My Plea to Parents of Babies and Toddlers

My Plea to Parents of Babies and Toddlers

I work in an elementary school, and I spend a lot of my time there promoting books and reading. I’m one of those people that believes,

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so I spend a good chunk of time working on that. However, I also believe that as hard as I and my colleagues try to work at it, it can still be difficult and working together with families helps tremendously.

In our often rushed society of instant gratification, many times kids, especially kids who have not been exposed to books early on, do not have the patience it can take to get into books. Seemingly simple tasks such as taking the time to read the back cover, glance at the pictures, or even sticking with it if the first chapter doesn’t grab you are all skills that we frequently have to work to make sure many students take the time for. Then on top of this, we also have to make sure they can read the book.  That’s fine. We’re up to the task, but there’s something simple that parents can do to help.

Read with your child from birth.

One of the reasons I really like the Read Aloud organization is because of their focused efforts on developing a reading relationship between parents and their children. The goal of their program is to get parents to read to their 0-5 year old children 15 minutes a day, every day.  I believe that simply creating this routine of reading with your child can work wonders for their future reading lives. Reading with your baby or toddler regularly, even for just 15 minutes, can help them discover

  • their enjoyment of reading
  • which particular genres they enjoy
  • a favorite author, illustrator, or series, and
  • new words.

All of these skills will prove to be very helpful once they get into school and spend more time learning how to read and reading independently. Trust me. I’m there. Just 15 minutes a day. Please?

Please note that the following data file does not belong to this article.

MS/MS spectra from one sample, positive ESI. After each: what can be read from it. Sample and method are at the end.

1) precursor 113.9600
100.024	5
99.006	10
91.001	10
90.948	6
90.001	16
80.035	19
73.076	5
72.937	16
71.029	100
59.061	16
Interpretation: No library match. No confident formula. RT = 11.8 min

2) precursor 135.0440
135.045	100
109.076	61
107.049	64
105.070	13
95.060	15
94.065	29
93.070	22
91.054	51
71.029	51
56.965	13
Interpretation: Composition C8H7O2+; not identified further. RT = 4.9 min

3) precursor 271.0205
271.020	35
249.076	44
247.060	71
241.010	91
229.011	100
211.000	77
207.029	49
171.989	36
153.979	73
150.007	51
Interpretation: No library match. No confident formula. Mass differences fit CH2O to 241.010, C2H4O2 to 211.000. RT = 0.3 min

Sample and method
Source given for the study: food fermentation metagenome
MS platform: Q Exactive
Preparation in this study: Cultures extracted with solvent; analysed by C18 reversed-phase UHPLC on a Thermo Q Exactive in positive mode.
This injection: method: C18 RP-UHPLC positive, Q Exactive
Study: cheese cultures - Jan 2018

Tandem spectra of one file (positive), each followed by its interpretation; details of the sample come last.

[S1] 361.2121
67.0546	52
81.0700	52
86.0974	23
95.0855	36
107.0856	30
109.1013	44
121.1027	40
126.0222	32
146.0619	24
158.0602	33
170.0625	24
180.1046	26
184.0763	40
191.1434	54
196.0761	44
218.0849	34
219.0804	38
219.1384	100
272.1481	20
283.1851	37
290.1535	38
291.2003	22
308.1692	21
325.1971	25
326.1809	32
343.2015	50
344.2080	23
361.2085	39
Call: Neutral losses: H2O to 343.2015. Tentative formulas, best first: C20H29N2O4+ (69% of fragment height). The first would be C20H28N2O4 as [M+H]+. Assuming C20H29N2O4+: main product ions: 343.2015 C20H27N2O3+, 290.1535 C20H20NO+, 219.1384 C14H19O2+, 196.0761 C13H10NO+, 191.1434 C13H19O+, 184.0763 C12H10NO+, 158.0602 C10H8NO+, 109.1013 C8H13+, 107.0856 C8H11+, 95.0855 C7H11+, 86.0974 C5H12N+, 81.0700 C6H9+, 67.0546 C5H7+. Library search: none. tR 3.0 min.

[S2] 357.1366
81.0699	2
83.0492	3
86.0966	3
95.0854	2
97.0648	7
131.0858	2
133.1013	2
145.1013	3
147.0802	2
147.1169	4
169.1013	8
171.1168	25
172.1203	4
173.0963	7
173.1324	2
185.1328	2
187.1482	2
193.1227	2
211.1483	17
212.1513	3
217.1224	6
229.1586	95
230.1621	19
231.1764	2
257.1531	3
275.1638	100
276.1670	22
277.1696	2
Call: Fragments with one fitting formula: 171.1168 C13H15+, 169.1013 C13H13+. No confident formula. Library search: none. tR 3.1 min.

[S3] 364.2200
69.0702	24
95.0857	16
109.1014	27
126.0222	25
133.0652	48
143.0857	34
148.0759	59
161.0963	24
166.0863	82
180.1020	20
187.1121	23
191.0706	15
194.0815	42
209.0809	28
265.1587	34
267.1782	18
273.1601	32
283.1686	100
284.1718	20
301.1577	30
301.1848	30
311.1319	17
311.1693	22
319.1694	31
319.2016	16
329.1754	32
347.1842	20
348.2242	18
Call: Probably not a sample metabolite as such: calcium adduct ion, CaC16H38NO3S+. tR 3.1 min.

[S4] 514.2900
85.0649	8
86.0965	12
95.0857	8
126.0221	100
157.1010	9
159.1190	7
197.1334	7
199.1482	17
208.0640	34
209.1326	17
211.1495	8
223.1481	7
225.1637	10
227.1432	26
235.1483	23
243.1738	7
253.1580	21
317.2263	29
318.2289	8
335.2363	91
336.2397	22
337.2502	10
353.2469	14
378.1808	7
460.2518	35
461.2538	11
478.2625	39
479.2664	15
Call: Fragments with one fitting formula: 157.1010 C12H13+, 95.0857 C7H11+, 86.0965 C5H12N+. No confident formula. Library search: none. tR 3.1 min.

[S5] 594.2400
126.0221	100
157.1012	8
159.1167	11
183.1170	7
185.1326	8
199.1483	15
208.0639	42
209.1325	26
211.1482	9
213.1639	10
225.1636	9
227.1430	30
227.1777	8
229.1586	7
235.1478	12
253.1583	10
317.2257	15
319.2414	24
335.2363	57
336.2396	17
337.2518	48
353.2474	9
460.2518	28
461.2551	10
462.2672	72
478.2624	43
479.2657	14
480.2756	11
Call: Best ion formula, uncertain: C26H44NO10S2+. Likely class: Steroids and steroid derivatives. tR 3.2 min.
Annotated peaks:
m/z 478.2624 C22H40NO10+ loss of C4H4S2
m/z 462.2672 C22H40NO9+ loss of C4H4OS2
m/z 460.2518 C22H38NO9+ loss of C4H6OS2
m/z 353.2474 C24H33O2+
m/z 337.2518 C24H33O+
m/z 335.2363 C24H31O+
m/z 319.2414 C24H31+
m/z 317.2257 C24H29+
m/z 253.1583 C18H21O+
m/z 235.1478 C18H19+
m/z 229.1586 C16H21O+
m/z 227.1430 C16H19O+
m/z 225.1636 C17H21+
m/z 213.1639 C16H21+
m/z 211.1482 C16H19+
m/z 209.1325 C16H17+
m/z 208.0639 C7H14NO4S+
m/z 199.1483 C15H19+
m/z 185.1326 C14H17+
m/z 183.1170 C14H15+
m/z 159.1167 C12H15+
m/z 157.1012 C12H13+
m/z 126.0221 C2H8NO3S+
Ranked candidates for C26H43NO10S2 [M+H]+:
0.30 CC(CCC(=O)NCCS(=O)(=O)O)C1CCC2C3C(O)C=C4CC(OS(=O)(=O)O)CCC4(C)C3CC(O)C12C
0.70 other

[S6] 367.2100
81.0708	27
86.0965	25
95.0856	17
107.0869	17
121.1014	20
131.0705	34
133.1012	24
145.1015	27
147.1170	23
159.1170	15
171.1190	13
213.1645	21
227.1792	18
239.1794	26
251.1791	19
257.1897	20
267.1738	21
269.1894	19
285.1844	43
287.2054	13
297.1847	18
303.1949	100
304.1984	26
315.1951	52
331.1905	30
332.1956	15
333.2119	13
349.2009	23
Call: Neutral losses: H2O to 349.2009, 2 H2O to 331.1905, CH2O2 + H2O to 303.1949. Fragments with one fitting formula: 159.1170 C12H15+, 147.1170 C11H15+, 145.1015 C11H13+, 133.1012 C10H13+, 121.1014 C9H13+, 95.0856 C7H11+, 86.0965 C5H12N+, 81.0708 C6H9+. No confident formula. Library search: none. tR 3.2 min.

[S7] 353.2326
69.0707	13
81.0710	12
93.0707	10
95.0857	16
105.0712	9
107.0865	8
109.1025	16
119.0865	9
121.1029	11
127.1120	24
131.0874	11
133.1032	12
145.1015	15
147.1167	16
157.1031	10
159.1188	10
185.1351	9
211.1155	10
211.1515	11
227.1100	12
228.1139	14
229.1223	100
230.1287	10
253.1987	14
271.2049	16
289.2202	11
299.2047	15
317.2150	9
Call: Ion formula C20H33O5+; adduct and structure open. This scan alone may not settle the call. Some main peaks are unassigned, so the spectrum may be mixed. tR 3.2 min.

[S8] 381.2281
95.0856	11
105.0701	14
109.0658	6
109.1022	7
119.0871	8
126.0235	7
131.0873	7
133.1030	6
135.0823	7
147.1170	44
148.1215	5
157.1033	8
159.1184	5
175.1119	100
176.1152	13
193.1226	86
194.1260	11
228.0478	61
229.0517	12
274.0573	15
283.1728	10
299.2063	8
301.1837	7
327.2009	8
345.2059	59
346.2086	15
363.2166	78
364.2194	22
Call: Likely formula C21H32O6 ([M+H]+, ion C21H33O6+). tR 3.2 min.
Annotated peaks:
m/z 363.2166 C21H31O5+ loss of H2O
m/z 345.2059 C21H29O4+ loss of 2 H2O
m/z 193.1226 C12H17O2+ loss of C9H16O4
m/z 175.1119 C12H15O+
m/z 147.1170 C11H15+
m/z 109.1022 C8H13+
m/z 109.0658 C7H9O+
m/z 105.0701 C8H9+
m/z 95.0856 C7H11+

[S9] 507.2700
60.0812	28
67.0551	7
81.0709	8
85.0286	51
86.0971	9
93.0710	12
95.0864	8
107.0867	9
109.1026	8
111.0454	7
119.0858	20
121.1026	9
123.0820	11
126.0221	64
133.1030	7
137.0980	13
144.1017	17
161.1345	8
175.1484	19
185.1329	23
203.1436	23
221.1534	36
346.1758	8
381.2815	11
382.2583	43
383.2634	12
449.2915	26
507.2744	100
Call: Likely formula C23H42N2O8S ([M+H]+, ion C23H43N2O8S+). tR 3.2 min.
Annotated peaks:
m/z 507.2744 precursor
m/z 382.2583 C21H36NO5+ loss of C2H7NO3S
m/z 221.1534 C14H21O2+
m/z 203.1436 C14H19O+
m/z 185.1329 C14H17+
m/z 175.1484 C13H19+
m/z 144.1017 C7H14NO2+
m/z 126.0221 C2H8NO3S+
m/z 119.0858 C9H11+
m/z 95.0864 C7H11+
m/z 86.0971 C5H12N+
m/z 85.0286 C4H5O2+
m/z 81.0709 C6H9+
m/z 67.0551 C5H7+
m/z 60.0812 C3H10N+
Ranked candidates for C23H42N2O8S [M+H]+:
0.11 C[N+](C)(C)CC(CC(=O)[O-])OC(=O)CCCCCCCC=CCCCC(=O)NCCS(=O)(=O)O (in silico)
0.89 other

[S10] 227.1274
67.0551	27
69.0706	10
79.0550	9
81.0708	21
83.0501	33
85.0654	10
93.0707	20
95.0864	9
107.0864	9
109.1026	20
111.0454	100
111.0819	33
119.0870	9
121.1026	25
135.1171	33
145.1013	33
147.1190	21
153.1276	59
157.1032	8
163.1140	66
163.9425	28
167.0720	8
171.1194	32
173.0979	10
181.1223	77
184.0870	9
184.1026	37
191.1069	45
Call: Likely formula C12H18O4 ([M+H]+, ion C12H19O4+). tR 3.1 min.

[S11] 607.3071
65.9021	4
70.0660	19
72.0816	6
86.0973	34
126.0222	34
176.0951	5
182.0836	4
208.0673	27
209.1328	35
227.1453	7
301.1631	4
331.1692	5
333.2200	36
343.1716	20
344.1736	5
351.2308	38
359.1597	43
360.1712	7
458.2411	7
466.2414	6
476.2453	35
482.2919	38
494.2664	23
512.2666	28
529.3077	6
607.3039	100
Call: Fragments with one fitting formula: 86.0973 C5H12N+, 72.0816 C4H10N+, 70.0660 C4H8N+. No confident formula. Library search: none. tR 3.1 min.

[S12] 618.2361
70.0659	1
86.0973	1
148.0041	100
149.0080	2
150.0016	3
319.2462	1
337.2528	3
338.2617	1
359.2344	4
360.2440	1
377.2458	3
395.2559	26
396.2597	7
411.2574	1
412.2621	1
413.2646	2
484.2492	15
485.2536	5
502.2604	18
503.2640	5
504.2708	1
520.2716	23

#RaisingReaders

Reading Aloud–a reblog

Reading Aloud–a reblog

This is a wonderful blog post about the power of reading aloud in school. My hope is that you either 1) are able to translate these feelings into what you are doing at home in your #RaisingReaders quest or 2) you remember those pleasant feelings you had in school when your teacher read aloud to you, and that motivates you to try to replicate those feelings when reading with your children.

I remember fist-pumping and high-fiving my friends in two different arenas during elementary school: on the playground–during kickball or football–and when my teachers gathered us on the carpet to return to a favorite book. Tales of the Fourth Grade Nothing, Mrs. Frisby and the Rats of Nimh, Hang Tough Paul Mather. These were books that […]

via Storytime: What Matters Most Cannot be Measured by David Rockower — Nerdy Book Club

Read Aloud #4–The House That Jane Built

Read Aloud #4–The House That Jane Built

As March comes to a close, my last read aloud to recommend for Read Aloud month is an Informational story–The House That Jane Built: A Story About Jane Addams, by Tanya Lee Stone, illustrated by Kathryn Brown.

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I stumbled upon this book during our most recent trip to the library, and although I had heard of Jane Addams, I can’t say that I know a whole lot about her, so I decided to pick it up.  As usual, I read the book to myself before I shared it with the kids (just in case it ends up a dud), and after finishing, I knew I had to read it to my babies.

After the election, I wrote a post about trying to raising kind children (read post here), and I was reminded of that after reading this book. Jane Addams started her work with the less fortunate because she knew she had the means to do so, something she realized as early as age 6. So I figured this would be a great read aloud to start the conversation with my children about how they can help make the world a better place.

As I read the book, I had their undivided attention the whole time, which I was honestly surprised about, and then after the last sentence, “With all that she did, both inside and outside the house that Jane built, her childhood wish to help fix the world came true”, I asked them what they would do to help fix the world. Silence. A long silence. So I followed up: “You know you guys are more fortunate than some other people, so what would you do to help those people?”